Here is one example of brick tile that is also known as ‘thin brick’, which looks a whole lot like real brick, but I promise- it’s still tile. This particular one is an unglazed terracotta tile which gives it a rustic and authentic look. (Where to buy? Click here for Terracotta Thin Brick)
Another form of a brick tile is made by extruding ceramic, which gives the brick a handmade look. It’s available in many colors because this brick is glazed, which is nice. (Where to buy? Click here for London extruded brick)
Finally, you have porcelain brick tiles like our Brickworks and Cargo collections shown below. Brickworks comes in 2.5 x 10 inch or 5 x 10 inch tiles. Traditionally this look was made from soft clay fired at a low temperature, but now is available in sturdy porcelain with digital inkjet technology.
The Cargo Track Brick comes in a 10 x 60 inch piece of tile with a 3D rendering to replicate white washed brick. Its very neat and real looking even though its one big piece. You can see it installed in the photo below in the entrance of our Bethesda showroom.
Also known as ‘encaustic tiles’ or without glaze. Unlike the ceramic versions in the past you would see on many doorsteps in London, cement tile is huge up and coming trend in all areas of home design. About two years ago, ACI introduced our first cement tile manufacturer, and at the time it was a brand new type of tile that no one else had. Thankfully, in the last six months we are starting to see these beautiful patterned cement tiles really hit the market. People are loving it!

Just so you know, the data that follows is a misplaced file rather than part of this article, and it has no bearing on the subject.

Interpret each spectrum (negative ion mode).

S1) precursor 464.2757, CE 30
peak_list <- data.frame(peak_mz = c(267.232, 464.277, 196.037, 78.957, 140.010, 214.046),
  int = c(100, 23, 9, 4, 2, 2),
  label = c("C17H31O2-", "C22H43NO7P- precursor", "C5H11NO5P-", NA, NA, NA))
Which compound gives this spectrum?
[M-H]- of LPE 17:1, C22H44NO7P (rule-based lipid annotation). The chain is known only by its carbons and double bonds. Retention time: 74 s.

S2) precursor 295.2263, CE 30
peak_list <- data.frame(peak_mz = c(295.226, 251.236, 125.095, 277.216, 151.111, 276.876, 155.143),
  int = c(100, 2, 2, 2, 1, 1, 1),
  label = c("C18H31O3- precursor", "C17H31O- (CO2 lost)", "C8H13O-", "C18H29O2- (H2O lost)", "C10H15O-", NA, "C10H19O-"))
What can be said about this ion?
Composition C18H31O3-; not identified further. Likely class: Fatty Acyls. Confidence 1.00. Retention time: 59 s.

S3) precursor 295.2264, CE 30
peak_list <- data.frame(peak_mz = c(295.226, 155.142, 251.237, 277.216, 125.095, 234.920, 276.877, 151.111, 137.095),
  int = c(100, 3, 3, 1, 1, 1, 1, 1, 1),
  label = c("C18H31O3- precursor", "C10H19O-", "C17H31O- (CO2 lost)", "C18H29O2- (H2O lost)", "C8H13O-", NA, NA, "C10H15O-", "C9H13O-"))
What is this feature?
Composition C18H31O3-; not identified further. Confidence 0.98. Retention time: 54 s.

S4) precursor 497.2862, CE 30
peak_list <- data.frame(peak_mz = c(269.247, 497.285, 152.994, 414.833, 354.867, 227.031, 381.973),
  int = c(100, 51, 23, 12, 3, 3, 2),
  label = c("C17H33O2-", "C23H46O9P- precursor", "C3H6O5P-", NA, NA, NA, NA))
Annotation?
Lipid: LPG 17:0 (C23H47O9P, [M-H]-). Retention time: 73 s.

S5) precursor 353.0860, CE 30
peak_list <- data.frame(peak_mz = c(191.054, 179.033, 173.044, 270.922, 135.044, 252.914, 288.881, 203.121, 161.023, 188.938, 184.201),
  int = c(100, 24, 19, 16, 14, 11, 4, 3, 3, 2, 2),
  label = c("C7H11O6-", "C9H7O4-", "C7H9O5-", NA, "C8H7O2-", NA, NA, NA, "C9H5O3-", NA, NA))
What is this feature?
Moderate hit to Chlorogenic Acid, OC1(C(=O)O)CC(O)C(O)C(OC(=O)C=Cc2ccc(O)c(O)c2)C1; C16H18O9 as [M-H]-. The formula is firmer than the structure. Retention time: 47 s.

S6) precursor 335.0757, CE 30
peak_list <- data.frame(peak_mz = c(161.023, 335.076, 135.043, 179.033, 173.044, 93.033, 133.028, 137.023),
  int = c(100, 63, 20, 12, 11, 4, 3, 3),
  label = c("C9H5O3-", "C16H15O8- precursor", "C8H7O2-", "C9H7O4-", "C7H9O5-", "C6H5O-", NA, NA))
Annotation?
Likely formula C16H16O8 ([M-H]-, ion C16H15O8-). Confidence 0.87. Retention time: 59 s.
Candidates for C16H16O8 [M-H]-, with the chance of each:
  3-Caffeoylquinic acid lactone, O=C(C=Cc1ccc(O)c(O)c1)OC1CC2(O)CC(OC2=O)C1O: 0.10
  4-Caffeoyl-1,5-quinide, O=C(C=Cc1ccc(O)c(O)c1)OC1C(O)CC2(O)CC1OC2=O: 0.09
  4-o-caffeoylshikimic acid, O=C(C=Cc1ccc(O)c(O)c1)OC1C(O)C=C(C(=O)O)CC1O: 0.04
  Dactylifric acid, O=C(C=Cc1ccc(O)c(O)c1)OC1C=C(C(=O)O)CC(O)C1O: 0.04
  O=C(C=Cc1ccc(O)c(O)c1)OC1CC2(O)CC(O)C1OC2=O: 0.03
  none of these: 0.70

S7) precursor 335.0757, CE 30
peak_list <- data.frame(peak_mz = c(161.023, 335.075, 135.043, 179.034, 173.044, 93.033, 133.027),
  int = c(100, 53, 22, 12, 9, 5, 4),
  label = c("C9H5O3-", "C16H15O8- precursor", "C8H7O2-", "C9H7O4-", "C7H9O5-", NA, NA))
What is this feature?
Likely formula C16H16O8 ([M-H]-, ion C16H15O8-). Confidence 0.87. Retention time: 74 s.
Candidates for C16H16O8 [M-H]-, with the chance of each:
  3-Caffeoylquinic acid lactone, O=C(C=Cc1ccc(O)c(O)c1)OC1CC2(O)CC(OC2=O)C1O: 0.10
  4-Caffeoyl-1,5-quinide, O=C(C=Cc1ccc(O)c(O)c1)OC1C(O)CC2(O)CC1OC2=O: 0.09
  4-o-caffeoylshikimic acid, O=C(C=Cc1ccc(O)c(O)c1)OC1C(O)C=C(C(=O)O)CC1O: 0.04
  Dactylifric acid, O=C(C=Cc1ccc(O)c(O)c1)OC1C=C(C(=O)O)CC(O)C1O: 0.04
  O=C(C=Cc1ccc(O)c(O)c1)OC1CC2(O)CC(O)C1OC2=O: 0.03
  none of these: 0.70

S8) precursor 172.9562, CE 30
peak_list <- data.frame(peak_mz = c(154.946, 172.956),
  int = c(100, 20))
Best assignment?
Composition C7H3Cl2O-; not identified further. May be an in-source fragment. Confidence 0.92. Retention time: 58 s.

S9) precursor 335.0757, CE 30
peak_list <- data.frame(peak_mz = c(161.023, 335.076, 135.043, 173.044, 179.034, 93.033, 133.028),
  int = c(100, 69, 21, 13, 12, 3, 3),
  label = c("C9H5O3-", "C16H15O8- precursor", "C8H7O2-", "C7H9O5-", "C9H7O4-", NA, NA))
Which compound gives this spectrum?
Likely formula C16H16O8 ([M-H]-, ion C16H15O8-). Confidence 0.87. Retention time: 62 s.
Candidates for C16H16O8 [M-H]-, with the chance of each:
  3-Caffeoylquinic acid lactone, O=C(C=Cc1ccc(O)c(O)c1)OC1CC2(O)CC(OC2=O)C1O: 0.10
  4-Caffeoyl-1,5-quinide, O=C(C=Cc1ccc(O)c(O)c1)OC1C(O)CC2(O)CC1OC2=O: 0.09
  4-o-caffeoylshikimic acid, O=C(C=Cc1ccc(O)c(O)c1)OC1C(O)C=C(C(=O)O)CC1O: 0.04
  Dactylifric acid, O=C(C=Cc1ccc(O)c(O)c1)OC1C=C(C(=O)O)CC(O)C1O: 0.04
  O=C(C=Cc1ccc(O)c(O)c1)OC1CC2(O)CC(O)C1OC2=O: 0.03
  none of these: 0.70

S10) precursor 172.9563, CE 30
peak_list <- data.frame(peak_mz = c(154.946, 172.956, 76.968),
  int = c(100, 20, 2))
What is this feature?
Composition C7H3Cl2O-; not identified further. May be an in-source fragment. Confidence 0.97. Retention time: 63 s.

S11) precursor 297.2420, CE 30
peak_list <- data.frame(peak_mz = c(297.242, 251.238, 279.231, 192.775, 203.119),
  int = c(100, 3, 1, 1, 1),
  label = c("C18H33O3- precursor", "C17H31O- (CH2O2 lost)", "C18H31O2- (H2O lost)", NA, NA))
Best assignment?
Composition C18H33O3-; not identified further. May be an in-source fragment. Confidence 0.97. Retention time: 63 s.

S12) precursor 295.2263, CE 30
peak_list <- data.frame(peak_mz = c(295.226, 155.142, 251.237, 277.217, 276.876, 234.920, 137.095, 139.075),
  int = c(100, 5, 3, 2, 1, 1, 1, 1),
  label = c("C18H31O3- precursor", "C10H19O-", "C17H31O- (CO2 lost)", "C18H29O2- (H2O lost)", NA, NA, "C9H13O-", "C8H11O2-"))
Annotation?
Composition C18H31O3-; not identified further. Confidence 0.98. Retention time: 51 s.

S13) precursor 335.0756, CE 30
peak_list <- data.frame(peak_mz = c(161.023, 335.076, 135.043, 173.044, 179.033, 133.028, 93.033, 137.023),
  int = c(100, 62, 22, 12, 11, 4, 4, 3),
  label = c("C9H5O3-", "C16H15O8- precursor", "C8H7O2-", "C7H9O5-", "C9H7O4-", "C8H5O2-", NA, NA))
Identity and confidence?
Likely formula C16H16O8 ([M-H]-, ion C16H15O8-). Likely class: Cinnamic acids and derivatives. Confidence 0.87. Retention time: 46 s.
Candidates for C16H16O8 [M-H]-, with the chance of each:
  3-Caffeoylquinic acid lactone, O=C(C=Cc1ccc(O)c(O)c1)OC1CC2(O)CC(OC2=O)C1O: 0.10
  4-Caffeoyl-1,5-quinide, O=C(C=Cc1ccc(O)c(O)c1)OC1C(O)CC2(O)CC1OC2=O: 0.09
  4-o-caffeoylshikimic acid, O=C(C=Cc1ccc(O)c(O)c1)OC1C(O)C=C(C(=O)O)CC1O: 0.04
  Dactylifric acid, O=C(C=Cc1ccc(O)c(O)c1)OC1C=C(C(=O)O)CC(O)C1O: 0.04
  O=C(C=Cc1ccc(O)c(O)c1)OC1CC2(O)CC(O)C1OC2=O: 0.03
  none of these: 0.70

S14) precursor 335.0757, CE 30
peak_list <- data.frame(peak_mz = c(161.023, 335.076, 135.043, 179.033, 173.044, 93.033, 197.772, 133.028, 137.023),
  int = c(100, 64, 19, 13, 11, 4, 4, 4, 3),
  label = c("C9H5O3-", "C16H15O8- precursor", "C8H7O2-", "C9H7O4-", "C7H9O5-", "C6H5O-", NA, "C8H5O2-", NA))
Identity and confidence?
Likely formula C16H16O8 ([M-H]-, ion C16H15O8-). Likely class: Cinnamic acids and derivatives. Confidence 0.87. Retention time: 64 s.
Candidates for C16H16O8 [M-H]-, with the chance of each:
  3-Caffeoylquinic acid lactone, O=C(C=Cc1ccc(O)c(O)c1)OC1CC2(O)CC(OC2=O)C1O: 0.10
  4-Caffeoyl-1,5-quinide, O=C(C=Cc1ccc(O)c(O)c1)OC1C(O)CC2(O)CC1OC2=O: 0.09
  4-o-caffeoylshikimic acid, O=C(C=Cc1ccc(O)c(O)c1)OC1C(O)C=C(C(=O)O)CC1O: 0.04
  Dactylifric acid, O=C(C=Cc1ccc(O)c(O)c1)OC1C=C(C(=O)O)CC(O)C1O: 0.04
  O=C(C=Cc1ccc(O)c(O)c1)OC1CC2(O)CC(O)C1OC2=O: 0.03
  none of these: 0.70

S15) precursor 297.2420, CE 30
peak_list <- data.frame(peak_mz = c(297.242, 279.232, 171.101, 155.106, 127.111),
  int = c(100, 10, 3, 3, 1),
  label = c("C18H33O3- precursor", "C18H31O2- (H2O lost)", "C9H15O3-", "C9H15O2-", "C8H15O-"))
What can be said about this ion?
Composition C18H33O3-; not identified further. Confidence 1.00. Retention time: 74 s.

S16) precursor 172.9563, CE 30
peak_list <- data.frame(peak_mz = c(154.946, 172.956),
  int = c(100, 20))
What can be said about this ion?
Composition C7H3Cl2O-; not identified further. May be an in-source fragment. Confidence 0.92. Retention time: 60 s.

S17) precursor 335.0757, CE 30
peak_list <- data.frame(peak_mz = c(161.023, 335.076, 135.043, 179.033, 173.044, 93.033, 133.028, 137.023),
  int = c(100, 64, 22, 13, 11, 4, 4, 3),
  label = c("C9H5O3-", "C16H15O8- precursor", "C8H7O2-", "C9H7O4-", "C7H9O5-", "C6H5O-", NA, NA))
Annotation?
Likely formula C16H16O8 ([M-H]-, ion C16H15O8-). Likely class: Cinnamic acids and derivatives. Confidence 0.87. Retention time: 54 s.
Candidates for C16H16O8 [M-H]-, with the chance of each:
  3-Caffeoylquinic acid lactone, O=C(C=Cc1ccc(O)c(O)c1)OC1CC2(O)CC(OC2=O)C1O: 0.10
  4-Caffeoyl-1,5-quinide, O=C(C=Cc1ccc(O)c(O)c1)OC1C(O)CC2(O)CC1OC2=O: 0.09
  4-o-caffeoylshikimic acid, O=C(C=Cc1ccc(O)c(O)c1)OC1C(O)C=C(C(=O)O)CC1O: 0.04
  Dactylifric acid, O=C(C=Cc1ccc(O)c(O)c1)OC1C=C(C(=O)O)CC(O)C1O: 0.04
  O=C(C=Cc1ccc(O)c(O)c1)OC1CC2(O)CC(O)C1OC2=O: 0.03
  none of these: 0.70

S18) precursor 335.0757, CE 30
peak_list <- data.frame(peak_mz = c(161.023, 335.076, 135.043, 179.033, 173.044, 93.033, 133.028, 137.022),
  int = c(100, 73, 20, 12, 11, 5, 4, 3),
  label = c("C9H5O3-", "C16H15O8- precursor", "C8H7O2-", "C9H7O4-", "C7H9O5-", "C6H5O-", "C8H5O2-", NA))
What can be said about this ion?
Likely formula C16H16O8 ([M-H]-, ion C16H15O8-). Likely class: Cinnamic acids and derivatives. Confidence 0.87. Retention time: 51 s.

Cement tiles are made by hand, one at a time, with a blend of Portland cement, regular grey cement, marble powder, fine sand and natural mineral color pigments. This blend is poured into a mold to create the pattern which represents the top colored surface layer. The bottom layer consists of grey cement which is bonded to the top layer with a hydraulic press that solidifies the two and creates one tile. There is no glaze or kiln involved in the manufacturing process. Encaustic tiles are cured with water and fresh air thus making them environmental friendly as well.